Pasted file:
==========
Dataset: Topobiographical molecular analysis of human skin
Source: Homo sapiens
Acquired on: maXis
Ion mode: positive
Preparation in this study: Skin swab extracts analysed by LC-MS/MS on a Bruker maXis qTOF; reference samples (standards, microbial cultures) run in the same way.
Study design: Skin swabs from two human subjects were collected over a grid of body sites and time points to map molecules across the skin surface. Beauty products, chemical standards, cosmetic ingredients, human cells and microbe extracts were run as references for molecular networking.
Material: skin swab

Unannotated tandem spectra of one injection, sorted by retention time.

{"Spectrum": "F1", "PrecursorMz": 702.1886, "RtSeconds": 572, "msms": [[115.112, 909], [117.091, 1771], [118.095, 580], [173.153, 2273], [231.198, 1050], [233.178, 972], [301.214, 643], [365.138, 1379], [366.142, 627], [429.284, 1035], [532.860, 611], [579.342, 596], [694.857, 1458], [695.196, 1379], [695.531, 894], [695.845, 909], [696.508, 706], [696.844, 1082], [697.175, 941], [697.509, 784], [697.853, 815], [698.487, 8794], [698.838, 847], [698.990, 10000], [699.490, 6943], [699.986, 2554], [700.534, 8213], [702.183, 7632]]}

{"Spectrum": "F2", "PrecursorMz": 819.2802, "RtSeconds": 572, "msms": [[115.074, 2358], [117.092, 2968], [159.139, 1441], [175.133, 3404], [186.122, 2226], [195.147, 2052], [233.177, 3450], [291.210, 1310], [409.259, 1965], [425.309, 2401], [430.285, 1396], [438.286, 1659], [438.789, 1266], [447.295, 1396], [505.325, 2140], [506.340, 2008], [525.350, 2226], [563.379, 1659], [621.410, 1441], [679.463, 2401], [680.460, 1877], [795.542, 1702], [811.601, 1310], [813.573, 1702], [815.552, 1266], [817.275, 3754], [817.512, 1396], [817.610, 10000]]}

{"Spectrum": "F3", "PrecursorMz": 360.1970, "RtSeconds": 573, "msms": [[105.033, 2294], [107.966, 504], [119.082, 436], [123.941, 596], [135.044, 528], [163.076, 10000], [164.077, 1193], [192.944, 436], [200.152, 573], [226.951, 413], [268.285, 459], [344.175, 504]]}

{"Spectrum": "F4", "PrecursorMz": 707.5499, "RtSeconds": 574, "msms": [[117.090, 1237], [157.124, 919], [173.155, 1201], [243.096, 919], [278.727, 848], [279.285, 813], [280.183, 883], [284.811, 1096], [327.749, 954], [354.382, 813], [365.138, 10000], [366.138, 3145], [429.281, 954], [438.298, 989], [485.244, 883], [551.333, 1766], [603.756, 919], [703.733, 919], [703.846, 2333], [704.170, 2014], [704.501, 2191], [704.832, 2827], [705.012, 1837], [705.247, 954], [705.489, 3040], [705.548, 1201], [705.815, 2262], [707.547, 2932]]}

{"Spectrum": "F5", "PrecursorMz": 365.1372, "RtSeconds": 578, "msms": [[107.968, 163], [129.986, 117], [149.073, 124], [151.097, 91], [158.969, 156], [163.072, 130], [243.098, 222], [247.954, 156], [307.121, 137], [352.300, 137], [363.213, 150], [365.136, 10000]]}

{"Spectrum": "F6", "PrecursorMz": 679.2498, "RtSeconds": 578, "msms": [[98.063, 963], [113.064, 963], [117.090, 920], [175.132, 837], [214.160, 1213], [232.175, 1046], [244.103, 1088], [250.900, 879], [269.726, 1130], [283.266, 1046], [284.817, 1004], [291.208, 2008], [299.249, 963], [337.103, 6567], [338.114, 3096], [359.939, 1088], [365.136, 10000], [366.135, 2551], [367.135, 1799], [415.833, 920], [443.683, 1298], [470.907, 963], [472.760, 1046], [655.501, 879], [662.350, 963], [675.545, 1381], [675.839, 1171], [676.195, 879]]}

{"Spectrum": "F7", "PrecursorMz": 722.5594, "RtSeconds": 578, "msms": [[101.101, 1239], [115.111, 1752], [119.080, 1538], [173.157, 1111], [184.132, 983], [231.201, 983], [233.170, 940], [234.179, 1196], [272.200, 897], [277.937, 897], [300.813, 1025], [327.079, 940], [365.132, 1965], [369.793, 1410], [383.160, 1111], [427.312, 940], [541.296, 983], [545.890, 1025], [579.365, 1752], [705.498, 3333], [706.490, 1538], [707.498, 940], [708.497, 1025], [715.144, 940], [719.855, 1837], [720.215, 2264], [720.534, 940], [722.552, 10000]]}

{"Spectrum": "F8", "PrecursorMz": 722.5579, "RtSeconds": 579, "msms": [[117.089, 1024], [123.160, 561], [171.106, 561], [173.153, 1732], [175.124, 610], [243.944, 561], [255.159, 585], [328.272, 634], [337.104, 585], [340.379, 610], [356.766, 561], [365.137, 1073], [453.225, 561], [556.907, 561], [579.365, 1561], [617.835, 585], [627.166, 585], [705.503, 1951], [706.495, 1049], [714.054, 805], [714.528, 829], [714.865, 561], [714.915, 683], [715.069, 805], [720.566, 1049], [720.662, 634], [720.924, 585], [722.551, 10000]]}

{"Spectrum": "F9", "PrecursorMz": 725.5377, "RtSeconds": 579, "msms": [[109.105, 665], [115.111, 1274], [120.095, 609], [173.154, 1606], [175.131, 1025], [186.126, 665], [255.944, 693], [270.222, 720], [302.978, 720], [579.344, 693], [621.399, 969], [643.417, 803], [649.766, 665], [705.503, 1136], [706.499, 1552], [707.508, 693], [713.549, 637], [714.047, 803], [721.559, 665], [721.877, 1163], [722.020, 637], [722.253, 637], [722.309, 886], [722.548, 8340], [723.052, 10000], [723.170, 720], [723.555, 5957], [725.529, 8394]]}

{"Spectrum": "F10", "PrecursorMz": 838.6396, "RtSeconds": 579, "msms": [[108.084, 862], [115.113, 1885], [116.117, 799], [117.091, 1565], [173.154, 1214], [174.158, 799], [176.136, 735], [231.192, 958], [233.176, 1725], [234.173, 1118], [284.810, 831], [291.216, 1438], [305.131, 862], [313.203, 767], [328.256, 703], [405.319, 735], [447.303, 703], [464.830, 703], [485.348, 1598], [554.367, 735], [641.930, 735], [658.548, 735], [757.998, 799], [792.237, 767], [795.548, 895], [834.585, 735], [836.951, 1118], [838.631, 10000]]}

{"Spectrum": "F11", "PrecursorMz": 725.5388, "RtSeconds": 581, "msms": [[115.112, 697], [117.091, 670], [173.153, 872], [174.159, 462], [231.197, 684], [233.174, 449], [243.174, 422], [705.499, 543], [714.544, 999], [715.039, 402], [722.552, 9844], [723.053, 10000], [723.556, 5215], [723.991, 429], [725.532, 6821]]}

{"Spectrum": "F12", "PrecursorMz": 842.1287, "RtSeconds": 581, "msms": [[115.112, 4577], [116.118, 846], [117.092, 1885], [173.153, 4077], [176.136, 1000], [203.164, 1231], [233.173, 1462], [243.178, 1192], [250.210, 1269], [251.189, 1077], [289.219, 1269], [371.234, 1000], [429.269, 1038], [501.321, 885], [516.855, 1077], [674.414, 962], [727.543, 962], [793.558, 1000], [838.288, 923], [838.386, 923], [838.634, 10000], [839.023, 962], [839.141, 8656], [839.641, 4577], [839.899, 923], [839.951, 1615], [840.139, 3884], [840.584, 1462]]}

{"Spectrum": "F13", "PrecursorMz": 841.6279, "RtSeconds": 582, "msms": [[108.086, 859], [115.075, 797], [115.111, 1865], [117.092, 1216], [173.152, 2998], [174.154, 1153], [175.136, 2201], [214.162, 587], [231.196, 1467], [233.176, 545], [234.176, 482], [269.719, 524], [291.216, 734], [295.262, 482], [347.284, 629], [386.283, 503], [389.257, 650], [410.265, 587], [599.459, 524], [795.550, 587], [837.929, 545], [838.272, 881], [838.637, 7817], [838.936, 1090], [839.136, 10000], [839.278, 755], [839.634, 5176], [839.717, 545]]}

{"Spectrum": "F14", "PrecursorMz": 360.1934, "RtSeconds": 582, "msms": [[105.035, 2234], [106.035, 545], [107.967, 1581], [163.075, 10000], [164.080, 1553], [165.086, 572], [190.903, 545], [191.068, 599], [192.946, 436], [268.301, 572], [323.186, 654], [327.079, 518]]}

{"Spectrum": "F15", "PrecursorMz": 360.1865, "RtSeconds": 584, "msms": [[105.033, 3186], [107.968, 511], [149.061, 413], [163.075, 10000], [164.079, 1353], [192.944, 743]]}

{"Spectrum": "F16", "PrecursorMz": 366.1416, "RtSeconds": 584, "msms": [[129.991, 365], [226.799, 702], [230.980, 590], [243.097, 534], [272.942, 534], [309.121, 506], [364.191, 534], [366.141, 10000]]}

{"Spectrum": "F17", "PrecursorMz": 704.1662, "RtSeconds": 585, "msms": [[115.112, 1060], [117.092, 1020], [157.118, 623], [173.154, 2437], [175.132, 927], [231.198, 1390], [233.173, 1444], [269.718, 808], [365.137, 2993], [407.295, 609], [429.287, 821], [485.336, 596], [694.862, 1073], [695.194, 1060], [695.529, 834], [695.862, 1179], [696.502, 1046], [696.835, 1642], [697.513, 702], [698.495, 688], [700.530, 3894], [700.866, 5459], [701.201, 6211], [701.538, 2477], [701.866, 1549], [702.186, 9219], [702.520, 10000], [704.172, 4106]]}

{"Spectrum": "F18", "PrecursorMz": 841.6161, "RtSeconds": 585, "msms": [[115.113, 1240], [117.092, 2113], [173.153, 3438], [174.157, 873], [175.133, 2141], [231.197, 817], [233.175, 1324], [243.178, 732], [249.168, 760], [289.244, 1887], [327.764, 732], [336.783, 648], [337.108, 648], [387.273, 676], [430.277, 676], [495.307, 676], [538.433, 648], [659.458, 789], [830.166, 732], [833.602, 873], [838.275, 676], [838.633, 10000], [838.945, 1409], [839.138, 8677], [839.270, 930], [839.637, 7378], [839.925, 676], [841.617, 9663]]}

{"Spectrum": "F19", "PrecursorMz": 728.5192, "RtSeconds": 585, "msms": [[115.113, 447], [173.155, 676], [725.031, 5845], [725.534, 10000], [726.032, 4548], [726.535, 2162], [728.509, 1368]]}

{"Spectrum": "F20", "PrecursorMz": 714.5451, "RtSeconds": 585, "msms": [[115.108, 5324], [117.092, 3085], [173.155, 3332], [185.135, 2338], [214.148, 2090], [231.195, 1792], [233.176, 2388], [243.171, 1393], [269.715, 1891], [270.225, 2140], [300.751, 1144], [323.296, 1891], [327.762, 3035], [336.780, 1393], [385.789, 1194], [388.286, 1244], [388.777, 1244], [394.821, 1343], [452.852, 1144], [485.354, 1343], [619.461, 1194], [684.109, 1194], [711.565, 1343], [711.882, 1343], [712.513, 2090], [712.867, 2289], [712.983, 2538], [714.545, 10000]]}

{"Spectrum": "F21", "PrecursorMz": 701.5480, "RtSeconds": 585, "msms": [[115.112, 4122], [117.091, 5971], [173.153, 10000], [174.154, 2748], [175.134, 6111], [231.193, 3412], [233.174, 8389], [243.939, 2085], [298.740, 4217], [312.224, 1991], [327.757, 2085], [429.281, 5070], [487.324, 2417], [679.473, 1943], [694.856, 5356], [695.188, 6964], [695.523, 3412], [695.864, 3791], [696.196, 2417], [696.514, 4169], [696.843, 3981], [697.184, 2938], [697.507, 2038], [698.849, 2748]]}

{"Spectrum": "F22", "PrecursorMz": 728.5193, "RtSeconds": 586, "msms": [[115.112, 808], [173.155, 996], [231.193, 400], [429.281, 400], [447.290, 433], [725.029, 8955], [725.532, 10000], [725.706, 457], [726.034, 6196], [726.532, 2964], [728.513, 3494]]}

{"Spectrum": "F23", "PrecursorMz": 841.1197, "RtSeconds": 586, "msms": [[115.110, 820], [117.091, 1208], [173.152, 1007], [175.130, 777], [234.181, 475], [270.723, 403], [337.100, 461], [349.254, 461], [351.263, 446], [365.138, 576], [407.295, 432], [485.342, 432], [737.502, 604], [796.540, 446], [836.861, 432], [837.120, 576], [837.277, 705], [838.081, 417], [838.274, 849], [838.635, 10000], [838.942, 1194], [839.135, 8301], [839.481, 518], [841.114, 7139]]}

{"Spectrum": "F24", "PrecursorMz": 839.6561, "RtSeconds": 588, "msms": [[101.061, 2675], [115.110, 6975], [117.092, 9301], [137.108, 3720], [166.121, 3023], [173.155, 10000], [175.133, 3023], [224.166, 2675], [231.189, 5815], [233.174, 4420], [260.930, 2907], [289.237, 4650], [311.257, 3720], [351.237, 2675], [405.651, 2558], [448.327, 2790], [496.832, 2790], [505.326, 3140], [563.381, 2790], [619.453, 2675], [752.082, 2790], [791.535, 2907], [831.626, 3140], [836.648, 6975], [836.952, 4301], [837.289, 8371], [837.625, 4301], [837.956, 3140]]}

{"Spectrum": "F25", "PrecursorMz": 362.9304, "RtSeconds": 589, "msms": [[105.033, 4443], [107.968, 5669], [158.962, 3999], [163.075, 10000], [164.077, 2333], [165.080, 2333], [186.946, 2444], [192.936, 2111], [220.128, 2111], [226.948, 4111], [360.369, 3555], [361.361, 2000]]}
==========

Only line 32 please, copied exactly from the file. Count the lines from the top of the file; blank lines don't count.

{"Spectrum": "F24", "PrecursorMz": 839.6561, "RtSeconds": 588, "msms": [[101.061, 2675], [115.110, 6975], [117.092, 9301], [137.108, 3720], [166.121, 3023], [173.155, 10000], [175.133, 3023], [224.166, 2675], [231.189, 5815], [233.174, 4420], [260.930, 2907], [289.237, 4650], [311.257, 3720], [351.237, 2675], [405.651, 2558], [448.327, 2790], [496.832, 2790], [505.326, 3140], [563.381, 2790], [619.453, 2675], [752.082, 2790], [791.535, 2907], [831.626, 3140], [836.648, 6975], [836.952, 4301], [837.289, 8371], [837.625, 4301], [837.956, 3140]]}